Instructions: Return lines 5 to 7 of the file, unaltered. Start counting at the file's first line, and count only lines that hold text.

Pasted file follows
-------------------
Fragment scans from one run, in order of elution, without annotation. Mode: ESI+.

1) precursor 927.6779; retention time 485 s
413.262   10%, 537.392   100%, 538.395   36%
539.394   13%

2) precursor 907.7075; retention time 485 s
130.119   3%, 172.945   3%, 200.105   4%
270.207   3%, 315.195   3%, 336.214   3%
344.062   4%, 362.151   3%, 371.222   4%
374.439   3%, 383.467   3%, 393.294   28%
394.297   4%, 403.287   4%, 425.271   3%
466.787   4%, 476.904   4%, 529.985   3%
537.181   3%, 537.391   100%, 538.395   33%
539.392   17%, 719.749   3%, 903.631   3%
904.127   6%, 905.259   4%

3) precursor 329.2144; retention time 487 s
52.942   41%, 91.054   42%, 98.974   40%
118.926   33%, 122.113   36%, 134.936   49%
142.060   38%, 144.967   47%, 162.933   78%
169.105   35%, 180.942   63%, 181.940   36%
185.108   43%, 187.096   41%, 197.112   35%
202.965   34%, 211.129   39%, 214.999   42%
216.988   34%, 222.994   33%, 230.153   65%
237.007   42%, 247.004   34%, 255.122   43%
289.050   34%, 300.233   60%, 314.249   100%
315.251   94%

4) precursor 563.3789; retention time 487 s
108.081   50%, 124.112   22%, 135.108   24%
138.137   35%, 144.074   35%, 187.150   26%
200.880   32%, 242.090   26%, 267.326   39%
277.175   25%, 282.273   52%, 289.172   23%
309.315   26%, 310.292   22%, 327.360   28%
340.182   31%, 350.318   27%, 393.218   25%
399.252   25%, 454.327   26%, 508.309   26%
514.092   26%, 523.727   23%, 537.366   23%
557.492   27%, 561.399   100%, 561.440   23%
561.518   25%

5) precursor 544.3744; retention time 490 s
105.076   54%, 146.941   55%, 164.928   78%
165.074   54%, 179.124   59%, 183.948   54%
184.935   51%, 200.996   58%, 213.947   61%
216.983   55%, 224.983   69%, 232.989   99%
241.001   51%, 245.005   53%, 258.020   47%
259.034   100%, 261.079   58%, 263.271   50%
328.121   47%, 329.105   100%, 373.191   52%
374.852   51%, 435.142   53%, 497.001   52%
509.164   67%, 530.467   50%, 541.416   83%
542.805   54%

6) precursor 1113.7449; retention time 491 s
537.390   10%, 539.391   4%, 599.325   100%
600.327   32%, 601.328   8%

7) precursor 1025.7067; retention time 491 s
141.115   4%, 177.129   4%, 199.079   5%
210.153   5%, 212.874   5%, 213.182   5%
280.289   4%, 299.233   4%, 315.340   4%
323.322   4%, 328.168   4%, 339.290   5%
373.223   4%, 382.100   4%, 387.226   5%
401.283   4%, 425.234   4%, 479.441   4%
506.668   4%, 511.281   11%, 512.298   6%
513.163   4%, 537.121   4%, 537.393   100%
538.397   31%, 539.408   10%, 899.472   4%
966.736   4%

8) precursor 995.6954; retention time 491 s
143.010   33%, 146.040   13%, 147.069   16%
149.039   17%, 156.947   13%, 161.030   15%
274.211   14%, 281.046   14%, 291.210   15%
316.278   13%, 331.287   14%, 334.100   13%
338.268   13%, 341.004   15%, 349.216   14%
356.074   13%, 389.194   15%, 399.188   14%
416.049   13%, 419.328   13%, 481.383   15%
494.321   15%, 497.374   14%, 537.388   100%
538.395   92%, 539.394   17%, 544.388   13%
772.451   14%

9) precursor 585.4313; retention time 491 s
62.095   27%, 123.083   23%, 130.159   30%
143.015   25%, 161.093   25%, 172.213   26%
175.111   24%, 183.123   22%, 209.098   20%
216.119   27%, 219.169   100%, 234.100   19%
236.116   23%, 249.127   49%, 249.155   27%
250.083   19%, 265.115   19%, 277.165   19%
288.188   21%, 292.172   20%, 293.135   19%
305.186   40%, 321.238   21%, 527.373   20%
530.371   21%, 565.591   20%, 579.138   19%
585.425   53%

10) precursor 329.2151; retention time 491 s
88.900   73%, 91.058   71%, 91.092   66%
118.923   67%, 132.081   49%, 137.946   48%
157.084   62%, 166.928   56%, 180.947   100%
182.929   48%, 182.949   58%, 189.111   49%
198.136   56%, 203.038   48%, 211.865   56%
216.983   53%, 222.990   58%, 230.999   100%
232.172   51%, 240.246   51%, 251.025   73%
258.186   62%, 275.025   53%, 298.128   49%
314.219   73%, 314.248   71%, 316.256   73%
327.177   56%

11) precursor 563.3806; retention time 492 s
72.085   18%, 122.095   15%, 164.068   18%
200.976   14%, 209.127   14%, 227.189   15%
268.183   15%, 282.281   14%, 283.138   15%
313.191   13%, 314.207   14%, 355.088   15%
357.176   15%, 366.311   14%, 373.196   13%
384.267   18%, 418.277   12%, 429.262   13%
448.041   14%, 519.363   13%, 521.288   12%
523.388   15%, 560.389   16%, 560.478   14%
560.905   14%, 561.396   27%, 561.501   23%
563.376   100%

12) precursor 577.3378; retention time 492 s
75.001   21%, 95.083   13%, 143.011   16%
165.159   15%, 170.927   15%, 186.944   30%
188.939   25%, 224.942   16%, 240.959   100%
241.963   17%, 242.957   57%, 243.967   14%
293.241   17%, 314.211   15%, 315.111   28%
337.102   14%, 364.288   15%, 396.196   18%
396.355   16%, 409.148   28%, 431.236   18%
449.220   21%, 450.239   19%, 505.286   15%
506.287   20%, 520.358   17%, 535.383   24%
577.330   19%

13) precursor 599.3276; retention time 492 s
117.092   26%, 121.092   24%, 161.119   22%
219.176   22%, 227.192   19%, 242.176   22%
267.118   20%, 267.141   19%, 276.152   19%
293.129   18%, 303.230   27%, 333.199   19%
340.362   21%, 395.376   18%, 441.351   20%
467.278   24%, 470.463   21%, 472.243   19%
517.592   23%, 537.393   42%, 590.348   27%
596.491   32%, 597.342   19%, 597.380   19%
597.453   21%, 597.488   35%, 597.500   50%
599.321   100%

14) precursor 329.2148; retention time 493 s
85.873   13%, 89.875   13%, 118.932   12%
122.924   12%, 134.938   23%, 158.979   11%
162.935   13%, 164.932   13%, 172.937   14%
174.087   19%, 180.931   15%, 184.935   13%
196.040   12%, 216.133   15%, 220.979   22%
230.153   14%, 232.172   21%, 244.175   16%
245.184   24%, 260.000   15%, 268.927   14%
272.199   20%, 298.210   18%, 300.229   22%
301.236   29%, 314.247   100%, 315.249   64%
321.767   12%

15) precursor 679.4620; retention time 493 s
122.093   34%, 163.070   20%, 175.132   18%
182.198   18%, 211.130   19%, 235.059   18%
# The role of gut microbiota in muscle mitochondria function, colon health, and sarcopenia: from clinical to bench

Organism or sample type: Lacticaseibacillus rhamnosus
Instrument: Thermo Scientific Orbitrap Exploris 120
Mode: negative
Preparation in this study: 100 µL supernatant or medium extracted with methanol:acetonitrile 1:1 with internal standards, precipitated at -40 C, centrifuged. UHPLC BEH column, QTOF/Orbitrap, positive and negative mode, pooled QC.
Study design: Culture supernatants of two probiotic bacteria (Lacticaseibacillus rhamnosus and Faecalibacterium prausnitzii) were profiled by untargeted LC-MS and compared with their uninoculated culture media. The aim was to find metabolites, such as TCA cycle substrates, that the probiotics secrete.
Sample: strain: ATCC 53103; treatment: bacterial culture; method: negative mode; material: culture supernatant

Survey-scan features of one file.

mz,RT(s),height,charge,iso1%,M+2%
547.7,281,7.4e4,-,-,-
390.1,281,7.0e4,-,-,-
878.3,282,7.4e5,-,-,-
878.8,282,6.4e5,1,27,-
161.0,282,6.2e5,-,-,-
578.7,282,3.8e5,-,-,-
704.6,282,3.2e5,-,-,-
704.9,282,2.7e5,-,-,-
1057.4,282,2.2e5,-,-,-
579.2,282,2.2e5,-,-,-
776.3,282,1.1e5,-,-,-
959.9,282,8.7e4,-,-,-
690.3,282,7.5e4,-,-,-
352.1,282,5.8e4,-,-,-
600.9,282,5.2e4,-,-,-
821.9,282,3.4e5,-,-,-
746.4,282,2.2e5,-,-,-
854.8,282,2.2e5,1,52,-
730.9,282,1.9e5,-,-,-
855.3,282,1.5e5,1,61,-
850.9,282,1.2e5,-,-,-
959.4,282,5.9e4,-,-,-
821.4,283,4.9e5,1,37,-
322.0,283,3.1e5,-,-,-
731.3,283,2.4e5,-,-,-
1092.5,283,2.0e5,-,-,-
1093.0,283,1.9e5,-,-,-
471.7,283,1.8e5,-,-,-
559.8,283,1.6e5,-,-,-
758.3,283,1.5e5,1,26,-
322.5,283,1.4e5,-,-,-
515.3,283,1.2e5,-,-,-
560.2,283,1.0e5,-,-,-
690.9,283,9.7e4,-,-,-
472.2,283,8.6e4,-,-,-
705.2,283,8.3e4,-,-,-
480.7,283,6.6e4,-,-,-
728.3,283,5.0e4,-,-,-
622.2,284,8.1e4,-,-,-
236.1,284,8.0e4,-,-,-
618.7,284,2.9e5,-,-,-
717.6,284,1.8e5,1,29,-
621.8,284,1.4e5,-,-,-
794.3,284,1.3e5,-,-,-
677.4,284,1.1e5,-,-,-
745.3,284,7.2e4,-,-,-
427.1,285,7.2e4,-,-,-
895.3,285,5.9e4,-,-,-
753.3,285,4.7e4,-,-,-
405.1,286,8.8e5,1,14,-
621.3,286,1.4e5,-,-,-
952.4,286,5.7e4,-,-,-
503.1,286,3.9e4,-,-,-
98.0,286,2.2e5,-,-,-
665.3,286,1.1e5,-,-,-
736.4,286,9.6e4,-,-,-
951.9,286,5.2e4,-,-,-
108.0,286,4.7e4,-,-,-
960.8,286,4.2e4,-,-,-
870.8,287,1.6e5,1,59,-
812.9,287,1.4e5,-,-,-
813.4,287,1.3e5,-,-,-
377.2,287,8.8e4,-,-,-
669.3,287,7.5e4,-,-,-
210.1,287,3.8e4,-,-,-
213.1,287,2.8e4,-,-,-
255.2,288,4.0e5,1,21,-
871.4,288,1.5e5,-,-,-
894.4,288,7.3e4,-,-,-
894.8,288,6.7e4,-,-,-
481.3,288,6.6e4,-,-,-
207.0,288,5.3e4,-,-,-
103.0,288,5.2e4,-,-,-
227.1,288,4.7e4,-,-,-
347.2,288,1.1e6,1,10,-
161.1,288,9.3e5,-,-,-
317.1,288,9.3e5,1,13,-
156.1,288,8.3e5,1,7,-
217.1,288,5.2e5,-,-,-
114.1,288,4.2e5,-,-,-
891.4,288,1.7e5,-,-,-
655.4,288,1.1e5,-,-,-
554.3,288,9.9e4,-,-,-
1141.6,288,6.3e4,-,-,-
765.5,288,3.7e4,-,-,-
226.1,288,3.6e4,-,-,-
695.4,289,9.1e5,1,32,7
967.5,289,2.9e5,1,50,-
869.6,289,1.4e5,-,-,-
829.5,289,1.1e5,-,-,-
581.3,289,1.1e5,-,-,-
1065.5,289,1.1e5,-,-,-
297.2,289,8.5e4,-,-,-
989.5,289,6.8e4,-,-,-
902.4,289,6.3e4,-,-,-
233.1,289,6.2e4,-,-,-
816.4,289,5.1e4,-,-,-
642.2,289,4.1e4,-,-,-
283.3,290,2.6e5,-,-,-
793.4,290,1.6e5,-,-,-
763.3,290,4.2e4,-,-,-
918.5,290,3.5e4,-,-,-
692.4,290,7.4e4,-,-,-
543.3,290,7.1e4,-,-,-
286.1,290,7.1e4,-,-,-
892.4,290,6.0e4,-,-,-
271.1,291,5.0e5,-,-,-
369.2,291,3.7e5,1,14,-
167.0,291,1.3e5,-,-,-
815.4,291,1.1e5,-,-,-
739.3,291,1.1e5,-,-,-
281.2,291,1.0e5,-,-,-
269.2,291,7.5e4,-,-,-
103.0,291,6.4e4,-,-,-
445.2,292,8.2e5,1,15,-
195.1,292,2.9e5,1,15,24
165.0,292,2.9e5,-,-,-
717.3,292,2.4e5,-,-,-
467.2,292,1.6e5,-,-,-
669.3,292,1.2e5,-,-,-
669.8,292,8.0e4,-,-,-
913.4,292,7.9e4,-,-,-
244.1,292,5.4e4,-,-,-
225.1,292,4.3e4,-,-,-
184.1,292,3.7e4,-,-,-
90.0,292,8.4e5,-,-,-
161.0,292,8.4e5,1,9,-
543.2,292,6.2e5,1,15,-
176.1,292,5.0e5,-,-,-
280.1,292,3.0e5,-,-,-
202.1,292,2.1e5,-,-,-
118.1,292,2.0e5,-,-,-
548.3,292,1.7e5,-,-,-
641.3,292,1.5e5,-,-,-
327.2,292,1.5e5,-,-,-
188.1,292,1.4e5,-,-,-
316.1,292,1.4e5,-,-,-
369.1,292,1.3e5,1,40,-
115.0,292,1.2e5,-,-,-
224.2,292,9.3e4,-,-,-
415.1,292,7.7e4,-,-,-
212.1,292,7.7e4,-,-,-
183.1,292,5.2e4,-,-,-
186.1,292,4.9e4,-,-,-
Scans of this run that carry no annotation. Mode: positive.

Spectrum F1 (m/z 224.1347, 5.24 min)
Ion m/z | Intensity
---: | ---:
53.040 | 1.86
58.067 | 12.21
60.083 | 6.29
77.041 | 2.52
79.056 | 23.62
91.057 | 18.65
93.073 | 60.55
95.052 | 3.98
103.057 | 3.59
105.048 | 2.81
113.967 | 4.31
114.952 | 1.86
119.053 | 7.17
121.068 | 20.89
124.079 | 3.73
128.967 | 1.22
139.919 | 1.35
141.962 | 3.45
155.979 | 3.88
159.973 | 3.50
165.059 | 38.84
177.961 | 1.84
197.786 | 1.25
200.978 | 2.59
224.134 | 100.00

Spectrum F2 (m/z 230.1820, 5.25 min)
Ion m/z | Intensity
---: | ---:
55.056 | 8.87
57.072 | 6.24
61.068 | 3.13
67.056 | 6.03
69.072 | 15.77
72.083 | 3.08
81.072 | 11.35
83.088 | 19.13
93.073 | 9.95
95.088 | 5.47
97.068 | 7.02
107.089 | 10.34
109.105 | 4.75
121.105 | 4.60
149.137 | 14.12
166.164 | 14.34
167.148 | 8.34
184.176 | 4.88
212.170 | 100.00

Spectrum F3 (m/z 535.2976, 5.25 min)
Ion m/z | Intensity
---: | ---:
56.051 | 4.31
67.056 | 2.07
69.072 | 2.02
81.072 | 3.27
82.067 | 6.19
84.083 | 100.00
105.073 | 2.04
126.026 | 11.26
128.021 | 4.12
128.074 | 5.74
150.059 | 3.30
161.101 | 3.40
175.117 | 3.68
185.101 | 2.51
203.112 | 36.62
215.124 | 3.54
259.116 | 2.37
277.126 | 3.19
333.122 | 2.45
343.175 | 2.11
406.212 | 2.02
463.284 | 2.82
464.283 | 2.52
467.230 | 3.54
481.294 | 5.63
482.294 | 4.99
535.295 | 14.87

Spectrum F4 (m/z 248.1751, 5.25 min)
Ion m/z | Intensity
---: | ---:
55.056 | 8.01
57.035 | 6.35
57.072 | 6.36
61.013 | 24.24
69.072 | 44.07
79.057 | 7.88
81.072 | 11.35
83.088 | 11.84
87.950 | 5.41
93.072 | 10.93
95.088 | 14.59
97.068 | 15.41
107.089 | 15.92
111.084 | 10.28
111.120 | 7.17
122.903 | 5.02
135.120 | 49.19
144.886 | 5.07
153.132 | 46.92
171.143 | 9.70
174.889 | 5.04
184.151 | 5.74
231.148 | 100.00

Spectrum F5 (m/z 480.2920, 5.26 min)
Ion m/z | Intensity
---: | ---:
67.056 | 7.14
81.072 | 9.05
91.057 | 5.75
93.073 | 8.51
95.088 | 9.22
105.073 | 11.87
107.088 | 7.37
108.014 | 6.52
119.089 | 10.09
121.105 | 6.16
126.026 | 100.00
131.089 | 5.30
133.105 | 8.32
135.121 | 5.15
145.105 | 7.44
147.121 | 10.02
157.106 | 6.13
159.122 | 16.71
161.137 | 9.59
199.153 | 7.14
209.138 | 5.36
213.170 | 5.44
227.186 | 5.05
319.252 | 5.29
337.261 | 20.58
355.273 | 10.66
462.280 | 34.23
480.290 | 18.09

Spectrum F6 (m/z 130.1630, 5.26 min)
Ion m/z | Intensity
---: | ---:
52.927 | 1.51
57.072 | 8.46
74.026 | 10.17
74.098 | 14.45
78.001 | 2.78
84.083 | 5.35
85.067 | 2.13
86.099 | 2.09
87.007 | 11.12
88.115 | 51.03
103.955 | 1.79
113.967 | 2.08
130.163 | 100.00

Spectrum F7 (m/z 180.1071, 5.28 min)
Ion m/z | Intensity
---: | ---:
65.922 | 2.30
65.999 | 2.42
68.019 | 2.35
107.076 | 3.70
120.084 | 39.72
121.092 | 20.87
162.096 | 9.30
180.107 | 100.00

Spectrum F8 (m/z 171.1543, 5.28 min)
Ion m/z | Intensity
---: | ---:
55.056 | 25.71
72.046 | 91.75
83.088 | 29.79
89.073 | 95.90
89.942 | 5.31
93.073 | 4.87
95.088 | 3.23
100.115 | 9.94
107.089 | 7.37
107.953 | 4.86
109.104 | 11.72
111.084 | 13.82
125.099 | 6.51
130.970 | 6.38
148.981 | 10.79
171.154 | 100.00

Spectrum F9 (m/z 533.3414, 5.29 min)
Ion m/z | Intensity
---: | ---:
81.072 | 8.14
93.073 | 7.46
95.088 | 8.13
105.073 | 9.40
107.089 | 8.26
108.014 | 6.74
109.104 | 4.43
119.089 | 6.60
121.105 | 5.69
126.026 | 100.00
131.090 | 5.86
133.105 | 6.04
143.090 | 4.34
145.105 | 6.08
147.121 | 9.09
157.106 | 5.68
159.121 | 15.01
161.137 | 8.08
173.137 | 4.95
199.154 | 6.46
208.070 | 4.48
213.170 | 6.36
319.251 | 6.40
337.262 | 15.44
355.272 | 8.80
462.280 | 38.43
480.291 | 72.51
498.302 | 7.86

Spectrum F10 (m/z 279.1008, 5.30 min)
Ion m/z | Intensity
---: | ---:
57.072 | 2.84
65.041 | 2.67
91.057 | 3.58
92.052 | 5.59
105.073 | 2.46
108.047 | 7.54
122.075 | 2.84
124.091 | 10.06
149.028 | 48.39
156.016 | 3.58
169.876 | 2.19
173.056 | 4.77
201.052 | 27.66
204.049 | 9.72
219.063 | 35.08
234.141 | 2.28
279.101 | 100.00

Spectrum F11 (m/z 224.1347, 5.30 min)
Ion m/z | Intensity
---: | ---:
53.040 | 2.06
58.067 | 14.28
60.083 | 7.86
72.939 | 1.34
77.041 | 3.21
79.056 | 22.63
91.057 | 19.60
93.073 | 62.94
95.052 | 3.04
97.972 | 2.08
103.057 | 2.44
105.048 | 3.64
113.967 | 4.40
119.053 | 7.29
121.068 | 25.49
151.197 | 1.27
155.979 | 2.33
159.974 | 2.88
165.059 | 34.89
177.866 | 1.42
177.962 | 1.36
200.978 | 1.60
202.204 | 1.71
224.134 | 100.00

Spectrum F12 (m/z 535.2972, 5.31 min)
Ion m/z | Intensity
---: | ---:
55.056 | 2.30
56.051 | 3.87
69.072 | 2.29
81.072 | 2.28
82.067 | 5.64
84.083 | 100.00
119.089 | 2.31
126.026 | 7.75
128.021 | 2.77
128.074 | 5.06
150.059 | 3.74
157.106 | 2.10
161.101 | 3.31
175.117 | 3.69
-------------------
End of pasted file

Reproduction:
2) precursor 907.7075; retention time 485 s
130.119   3%, 172.945   3%, 200.105   4%
270.207   3%, 315.195   3%, 336.214   3%